The portfolio of research programs in the early childhood programs and associated laboratories focuses on the impact of perinatal events including toxin exposure, of emotional and attentional regulatory processes, the psychology and neurobiology of early attachment relationships, and the efficacy of attachment based interventions for infants and for parents. The active areas of research are:
- The effects of biological and environmental high risk conditions on the early development of arousal and attention regulatory capacities: Broadly covered by the rubric of studies of behavioral teratology, this area defines an ongoing longitudinal study of children exposed to parental substance abuse (primarily cocaine) prenatally as well as parental stress. The oldest children in these cohorts are 16 years. In this area, we have collaborators from around the world as well as Yale and are addressing questions such as the intergenerational transmission of risk for substance abuse and gene-environment interaction models that are involved in early substance use and subsequent addiction. Working with collaborators in the department of psychiatry, we are studying the impact of prenatal exposure on the neural circuitry of stress reactivity and reward that is central to addiction. Using dense array electrophysiology, we also study cortical maturation and differences in cortical response in exposed and non-exposed adolescents.
- The neurophysiology of attachment relationships is another topic of focus in the early childhood laboratory. In these studies, using electrophysiological methods, we are examining the impact of early attachment experiences on school-age children’s response to stress and on college-age adults ability to respond to conflict-laden cognitive challenges. Each of these areas of investigation explores how early social attachments impact emotional regulatory systems and in turn capacities for learning and information processing.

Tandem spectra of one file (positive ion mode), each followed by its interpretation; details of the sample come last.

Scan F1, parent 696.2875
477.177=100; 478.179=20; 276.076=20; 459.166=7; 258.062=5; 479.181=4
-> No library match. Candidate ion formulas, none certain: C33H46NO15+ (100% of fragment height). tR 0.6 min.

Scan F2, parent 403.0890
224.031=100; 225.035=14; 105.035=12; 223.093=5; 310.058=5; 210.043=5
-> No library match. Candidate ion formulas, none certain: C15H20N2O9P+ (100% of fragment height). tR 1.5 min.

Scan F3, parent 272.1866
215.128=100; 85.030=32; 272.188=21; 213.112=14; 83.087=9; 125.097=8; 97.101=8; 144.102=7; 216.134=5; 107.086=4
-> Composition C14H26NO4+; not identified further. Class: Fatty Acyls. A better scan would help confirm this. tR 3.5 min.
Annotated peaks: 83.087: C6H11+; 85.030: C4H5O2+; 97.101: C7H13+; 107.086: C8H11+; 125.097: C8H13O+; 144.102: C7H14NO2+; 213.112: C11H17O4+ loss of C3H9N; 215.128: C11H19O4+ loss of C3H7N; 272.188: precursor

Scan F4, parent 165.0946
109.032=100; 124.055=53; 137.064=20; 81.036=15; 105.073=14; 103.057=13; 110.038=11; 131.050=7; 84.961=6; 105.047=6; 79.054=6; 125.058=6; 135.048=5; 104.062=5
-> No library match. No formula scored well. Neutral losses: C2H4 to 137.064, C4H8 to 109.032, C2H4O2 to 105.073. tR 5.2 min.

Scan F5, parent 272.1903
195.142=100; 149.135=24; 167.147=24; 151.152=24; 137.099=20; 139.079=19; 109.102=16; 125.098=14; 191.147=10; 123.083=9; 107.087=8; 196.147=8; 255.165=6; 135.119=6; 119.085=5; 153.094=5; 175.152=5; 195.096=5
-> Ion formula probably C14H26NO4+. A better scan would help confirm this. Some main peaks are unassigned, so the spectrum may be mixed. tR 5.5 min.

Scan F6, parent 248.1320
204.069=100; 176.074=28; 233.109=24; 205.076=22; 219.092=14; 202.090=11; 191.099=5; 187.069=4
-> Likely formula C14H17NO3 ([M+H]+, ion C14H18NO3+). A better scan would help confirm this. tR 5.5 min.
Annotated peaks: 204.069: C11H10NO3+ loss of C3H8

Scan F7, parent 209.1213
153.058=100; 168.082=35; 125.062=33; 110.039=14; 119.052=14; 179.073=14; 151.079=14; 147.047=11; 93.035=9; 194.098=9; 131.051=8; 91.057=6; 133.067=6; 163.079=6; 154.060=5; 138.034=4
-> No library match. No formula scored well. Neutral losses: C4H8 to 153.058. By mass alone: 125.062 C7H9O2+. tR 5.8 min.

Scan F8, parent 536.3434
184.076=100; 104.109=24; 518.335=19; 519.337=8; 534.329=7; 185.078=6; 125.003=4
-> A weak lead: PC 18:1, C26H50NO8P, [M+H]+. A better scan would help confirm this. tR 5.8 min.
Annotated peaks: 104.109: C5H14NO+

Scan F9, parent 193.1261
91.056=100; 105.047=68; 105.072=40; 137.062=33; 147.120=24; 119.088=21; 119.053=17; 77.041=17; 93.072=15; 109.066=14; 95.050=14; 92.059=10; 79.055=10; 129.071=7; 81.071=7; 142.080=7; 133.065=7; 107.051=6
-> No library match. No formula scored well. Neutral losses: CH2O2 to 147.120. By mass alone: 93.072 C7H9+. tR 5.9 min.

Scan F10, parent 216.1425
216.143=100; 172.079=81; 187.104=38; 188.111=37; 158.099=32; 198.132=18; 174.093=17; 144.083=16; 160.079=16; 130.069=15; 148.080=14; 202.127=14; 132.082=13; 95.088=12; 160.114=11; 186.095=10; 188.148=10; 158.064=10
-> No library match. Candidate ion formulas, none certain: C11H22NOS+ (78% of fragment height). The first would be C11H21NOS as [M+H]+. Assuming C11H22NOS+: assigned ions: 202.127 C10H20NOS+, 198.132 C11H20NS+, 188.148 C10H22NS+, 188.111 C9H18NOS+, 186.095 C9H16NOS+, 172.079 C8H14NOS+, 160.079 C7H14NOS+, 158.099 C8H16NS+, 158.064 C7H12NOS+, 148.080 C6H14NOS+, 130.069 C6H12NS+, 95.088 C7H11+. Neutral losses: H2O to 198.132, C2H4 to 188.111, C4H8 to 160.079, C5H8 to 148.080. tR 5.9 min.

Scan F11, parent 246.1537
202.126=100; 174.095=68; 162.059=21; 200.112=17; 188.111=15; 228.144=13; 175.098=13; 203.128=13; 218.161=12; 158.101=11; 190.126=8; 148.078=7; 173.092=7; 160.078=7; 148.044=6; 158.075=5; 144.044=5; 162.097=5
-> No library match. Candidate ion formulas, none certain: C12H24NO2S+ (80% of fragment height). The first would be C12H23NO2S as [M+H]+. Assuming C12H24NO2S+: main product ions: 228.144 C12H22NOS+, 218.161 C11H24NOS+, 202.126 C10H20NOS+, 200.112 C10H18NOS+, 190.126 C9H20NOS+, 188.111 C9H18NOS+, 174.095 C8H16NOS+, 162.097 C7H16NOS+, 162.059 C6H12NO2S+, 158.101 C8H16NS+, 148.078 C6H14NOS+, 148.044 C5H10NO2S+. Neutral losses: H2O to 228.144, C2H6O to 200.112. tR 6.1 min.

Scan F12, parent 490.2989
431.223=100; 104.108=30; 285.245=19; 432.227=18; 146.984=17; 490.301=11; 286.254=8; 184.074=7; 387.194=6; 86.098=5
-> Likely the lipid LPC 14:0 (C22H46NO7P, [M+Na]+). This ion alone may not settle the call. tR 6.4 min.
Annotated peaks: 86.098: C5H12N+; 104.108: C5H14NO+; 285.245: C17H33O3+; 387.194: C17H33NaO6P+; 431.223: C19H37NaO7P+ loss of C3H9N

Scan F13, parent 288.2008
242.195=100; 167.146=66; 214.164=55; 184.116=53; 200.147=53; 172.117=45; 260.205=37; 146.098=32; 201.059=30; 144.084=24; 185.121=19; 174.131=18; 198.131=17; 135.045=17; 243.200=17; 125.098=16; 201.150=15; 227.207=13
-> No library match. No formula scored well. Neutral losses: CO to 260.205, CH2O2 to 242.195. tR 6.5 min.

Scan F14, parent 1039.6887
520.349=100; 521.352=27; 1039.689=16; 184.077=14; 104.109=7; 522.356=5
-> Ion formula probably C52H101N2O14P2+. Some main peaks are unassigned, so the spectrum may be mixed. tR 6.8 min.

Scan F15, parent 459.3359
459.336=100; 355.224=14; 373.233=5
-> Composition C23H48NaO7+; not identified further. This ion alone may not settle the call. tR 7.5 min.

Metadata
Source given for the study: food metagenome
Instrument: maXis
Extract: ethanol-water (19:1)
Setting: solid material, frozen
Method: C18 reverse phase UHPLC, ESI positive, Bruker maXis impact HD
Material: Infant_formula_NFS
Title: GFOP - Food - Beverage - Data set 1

- The impact of economic adversity on young children’s emerging executive control functions is a second ongoing longitudinal study in the laboratory. In this effort, we turn our attention to the impact of economic deprivation on four to eight year old children’s ability to learn as assessed by measures of inhibition, working memory, and planning. In collaboration with an economist at the School of Public Health, we are also studying patterns of economic change for families living close to the poverty line, that is, how families shift in and out of poverty and the consequent impact on their children.
- The role of anxiety in recovery from anesthesia and surgery in children with Zeev Kain, M.D. in anesthesiology is another area of very active, and longstanding, work in our laboratory. From studying the impact of parental presence in the operating room to investigating the efficacy of parental preparation programs for children undergoing surgery, this line of work studies the short and long-term impact of the stress of surgery on children’s behavior and stress response systems.
- The neural circuitry of parental attachment is another area of work that involves multiple collaborators (James Leckman, James Swain, Robert Schultz) and examines neural changes associated with the transition to parenthood among first-time and veteran parents. Consonant with our laboratory’s theme of working with high-risk conditions, we are currently extending this work to studies of substance-using mothers. Understanding the neural mechanisms that are critical to parental investment in an infant will facilitate more refined and presumably earlier interventions during pregnancy and in the immediate postpartum period to help parents invest in and provide sufficient and necessary care for their infant despite the earlier compromises they may bring to their parenting role.
- Consonant with our work on the basic neurobiology of parenting is our effort to develop interventions for high risk first time parents. Minding the Baby is an intervention program beginning during pregnancy and extending to the child’s second birthday. We are currently in a randomized control trial evaluation of the efficacy of this attachment based intervention effort that takes place in one of New Haven’s long-established community health care clinics, the Fair Haven Community Health Care Center.